Cezanne Visser, also known as Advocate Barbie, has applied to the Constitutional Court for leave to appeal her seven-year prison sentence for sexual offences towards children and women, a court official confirmed on Friday.
Visser was convicted on 11 counts last year in the absence of her former boyfriend co-accused Dirk Prinsloo, who is in jail in Belarus. She was sentenced in February.
Prinsloo fled South Africa to avoid the trial but was later convicted of bank robbery in Belarus and is serving a 13-year prison sentence after which he will be extradited.
Visser, a former advocate, was found guilty of sexually abusing teenage girls she and Prinsloo, also an advocate, had befriended at a children’s home.
Acting judge in the high court in Pretoria, Chris Eksteen, found her guilty on 11 charges, which included two of indecently assaulting an 11-year-old and 14-year-old girl and soliciting a 13-year-old girl to commit indecent acts.
She was also sentenced on a charge of defrauding a children’s home in order to get it to allow children to spend weekends with the couple.
The judge also linked her to the indecent assault of a 20-year-old woman, indecently assaulting two other younger women and the possession and manufacturing of child pornography.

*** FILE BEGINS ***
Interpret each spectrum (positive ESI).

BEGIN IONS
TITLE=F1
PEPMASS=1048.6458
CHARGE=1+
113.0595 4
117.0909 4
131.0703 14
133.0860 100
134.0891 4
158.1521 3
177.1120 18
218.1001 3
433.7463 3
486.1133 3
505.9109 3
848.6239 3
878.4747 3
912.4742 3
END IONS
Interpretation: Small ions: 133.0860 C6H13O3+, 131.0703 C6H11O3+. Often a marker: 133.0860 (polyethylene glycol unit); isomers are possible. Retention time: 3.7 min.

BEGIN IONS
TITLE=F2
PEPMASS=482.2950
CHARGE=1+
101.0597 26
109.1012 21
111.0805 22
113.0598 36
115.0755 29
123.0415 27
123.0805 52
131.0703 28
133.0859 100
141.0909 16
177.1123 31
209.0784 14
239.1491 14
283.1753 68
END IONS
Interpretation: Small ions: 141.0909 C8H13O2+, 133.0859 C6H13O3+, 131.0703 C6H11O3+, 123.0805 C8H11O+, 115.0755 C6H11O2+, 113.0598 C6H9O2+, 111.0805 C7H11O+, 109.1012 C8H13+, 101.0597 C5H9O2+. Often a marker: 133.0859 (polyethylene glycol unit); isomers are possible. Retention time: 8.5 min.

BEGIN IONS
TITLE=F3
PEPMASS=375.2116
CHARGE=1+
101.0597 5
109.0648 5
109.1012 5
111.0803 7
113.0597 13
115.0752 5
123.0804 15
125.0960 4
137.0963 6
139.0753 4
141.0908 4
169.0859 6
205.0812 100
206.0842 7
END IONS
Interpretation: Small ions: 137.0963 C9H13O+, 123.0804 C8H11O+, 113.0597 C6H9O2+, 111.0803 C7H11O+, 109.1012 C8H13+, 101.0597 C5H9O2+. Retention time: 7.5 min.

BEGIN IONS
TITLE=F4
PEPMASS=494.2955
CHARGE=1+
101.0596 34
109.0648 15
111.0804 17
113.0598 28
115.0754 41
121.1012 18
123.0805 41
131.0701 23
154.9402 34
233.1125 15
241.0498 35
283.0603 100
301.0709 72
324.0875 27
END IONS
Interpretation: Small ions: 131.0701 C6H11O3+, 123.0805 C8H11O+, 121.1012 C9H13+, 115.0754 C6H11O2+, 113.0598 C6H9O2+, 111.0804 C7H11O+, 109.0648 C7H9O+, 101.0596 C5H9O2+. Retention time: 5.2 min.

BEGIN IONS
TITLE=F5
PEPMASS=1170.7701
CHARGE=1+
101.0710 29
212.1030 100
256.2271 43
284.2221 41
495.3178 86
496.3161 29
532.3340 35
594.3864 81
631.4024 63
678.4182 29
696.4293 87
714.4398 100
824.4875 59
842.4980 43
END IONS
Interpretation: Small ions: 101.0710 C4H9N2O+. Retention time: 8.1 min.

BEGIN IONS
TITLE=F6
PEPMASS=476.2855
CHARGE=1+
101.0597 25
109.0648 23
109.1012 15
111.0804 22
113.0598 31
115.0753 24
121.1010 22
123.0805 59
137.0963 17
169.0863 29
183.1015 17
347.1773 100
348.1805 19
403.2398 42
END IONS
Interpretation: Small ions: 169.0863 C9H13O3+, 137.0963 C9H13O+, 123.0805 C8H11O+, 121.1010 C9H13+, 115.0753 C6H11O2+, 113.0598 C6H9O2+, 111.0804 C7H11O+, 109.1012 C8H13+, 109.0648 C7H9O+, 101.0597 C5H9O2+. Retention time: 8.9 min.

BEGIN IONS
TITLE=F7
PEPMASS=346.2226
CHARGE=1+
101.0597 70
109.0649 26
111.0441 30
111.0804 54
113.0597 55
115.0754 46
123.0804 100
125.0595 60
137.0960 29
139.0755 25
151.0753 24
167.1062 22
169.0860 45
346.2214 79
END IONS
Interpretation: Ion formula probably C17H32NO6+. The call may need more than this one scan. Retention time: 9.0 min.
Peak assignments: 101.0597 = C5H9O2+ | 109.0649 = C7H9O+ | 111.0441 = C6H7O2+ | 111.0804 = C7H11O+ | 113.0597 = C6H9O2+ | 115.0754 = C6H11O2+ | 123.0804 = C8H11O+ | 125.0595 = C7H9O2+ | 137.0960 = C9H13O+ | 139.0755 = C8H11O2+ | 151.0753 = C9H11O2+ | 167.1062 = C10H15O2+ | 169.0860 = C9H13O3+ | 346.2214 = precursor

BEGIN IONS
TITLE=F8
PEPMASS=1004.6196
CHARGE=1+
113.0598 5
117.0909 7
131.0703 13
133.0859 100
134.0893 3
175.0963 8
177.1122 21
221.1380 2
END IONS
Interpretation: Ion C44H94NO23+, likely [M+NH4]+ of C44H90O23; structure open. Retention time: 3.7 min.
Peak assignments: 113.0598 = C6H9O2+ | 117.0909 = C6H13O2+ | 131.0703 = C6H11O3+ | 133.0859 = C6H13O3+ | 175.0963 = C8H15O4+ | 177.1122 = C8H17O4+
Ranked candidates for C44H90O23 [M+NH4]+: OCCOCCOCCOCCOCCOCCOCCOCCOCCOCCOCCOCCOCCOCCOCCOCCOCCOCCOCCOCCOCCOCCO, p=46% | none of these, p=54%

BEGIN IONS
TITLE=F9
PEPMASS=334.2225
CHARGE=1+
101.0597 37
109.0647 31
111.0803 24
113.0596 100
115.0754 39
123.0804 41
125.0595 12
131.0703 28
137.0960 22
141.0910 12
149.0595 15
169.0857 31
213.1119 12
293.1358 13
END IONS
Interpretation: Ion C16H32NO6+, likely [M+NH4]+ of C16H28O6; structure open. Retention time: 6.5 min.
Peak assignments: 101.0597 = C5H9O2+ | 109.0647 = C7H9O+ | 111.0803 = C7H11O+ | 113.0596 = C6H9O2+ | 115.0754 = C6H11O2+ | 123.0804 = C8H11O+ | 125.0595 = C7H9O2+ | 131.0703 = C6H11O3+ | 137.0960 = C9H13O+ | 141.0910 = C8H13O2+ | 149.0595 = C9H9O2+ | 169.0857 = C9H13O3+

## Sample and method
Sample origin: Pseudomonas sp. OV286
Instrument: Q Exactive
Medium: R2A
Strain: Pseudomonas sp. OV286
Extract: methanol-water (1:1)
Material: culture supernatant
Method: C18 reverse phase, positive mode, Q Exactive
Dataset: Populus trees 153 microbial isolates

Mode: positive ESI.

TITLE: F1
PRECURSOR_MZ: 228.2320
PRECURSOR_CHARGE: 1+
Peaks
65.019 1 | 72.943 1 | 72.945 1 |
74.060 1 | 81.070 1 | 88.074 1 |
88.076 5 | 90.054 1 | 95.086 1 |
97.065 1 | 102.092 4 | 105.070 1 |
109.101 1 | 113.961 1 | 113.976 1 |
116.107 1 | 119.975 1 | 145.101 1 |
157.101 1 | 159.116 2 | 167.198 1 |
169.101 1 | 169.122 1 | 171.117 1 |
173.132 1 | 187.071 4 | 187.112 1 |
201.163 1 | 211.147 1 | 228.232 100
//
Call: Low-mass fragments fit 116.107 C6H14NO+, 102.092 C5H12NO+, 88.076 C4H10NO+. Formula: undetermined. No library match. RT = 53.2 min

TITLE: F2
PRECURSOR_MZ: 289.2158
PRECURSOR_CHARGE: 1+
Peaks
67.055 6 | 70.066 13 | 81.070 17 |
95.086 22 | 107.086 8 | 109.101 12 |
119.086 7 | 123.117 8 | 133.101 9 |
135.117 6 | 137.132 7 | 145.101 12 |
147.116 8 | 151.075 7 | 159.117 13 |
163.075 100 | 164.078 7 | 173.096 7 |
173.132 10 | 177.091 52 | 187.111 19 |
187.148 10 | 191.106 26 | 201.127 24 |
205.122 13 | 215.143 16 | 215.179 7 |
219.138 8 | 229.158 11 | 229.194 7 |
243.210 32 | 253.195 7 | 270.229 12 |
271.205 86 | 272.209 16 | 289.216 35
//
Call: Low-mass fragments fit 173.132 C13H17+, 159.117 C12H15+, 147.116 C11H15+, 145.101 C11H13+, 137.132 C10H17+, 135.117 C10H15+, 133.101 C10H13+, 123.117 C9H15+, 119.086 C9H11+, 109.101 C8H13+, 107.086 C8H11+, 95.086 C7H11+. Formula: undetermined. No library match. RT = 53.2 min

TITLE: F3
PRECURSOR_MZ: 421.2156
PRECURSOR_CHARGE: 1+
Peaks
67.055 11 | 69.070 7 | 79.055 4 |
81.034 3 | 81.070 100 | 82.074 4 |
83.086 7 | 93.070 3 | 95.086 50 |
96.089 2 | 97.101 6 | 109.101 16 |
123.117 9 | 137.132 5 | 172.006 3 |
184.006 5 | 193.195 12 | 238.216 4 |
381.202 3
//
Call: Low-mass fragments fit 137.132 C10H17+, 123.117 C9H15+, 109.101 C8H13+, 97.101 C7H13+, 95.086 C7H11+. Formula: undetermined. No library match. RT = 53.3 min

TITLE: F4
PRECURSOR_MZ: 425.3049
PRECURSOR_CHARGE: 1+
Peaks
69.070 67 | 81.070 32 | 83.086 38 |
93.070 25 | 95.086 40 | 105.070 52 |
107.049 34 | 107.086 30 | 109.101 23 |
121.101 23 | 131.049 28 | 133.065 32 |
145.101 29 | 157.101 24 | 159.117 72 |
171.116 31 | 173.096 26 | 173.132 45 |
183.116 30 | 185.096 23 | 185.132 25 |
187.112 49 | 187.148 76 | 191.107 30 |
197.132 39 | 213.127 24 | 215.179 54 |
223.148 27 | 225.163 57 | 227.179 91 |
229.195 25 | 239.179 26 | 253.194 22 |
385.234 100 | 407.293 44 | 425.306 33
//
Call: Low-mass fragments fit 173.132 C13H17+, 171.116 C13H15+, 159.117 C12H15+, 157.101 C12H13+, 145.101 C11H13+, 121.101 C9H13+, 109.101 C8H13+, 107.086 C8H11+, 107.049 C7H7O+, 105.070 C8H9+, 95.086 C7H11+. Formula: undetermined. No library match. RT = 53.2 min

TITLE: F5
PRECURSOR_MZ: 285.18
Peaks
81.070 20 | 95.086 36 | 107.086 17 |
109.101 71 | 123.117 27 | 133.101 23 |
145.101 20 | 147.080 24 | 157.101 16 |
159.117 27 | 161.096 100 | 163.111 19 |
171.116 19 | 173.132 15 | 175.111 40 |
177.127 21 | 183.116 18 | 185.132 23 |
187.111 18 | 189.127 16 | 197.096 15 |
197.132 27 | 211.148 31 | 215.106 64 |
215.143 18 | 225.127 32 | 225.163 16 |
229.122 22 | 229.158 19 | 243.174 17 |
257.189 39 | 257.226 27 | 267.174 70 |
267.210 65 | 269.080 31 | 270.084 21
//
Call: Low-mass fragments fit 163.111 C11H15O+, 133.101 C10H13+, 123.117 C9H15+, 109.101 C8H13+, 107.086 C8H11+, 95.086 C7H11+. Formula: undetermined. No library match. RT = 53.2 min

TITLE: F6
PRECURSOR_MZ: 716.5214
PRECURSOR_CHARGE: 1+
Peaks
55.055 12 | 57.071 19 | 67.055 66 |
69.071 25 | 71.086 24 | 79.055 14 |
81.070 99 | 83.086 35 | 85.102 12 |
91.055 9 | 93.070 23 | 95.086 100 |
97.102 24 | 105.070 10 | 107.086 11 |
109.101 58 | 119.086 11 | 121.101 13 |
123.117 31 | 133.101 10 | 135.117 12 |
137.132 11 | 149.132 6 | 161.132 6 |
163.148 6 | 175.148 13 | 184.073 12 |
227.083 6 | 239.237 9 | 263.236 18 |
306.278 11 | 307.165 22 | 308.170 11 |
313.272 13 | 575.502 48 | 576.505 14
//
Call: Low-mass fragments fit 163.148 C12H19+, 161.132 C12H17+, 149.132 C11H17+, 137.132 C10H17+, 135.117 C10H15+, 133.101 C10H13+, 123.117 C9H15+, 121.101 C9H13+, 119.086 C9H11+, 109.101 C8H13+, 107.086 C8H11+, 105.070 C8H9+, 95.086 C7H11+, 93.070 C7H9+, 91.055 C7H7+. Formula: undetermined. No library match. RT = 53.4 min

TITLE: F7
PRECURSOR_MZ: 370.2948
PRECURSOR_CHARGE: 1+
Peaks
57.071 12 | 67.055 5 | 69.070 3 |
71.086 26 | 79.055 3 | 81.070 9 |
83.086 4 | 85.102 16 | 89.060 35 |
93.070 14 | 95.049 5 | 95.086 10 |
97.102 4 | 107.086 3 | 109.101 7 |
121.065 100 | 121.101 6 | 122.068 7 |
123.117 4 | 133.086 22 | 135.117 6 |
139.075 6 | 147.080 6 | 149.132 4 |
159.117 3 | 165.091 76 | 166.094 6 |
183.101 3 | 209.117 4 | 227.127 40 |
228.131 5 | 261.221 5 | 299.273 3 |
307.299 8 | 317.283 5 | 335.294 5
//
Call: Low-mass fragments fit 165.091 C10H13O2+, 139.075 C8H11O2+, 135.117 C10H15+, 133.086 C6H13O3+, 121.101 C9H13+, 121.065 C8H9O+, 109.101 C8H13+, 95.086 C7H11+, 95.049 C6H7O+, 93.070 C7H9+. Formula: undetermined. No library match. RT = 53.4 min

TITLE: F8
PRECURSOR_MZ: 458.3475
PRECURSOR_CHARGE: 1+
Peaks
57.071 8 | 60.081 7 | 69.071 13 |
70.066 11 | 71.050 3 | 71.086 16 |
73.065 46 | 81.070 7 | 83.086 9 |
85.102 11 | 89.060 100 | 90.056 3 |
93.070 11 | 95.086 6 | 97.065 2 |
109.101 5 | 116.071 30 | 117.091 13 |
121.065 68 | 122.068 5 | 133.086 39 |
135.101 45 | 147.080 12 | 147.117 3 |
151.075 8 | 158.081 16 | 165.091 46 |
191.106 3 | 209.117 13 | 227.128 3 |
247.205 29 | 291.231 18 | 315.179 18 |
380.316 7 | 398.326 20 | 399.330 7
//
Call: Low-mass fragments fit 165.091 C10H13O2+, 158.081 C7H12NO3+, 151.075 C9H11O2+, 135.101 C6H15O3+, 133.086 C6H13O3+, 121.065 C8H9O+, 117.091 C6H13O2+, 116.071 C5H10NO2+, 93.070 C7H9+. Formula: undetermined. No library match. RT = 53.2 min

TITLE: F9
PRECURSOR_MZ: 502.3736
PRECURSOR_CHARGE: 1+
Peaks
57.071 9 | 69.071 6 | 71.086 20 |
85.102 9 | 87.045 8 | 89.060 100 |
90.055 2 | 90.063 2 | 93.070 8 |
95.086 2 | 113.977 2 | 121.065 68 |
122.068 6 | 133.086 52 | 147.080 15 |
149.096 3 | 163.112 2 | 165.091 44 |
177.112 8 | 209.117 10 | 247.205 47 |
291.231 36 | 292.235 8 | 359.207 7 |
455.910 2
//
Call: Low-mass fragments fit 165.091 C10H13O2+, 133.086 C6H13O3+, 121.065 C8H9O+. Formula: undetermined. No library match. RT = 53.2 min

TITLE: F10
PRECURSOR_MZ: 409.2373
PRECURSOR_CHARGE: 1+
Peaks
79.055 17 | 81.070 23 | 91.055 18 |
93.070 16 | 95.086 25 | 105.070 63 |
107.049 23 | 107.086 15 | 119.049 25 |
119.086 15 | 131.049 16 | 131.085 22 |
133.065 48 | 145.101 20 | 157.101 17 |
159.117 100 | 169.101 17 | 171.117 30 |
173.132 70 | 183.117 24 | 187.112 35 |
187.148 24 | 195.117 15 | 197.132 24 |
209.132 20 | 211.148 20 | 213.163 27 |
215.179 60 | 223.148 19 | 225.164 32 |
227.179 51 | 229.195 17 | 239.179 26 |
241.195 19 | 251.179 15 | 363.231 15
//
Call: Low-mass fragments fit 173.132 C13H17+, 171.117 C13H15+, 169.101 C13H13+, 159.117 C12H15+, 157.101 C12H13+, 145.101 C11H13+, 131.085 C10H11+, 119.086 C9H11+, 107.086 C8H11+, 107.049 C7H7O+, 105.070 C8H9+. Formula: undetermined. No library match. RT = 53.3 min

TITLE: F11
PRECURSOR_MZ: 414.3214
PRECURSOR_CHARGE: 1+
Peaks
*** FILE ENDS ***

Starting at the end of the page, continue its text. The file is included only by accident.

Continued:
In May the Supreme Court of Appeal dismissed an application to appeal the matter.
Visser was nicknamed “Advocate Barbie” by the media because of her previous image of dyed blonde hair and surgically enhanced breasts. At the time of her sentencing her image had changed completely and proceedings had to be delayed while she was sedated.
During the pre-sentencing proceedings, forensic criminologist Eon Sonnekus said that Visser was severely depressed before and during the sexual offences and this had contributed to her inability to resist the manipulation of Prinsloo, who is 16 years older than her.
Counselling psychologist Micki Pistorius testified that she believed Visser was the victim of a “sexual sadist” and became a “sexual sadist” for fear of losing Prinsloo or of him harming her mother.
Visser was a “textbook example” of a battered woman whose own moral values had broken down.
But the prosecution felt she was not remorseful and that she had lied. — Sapa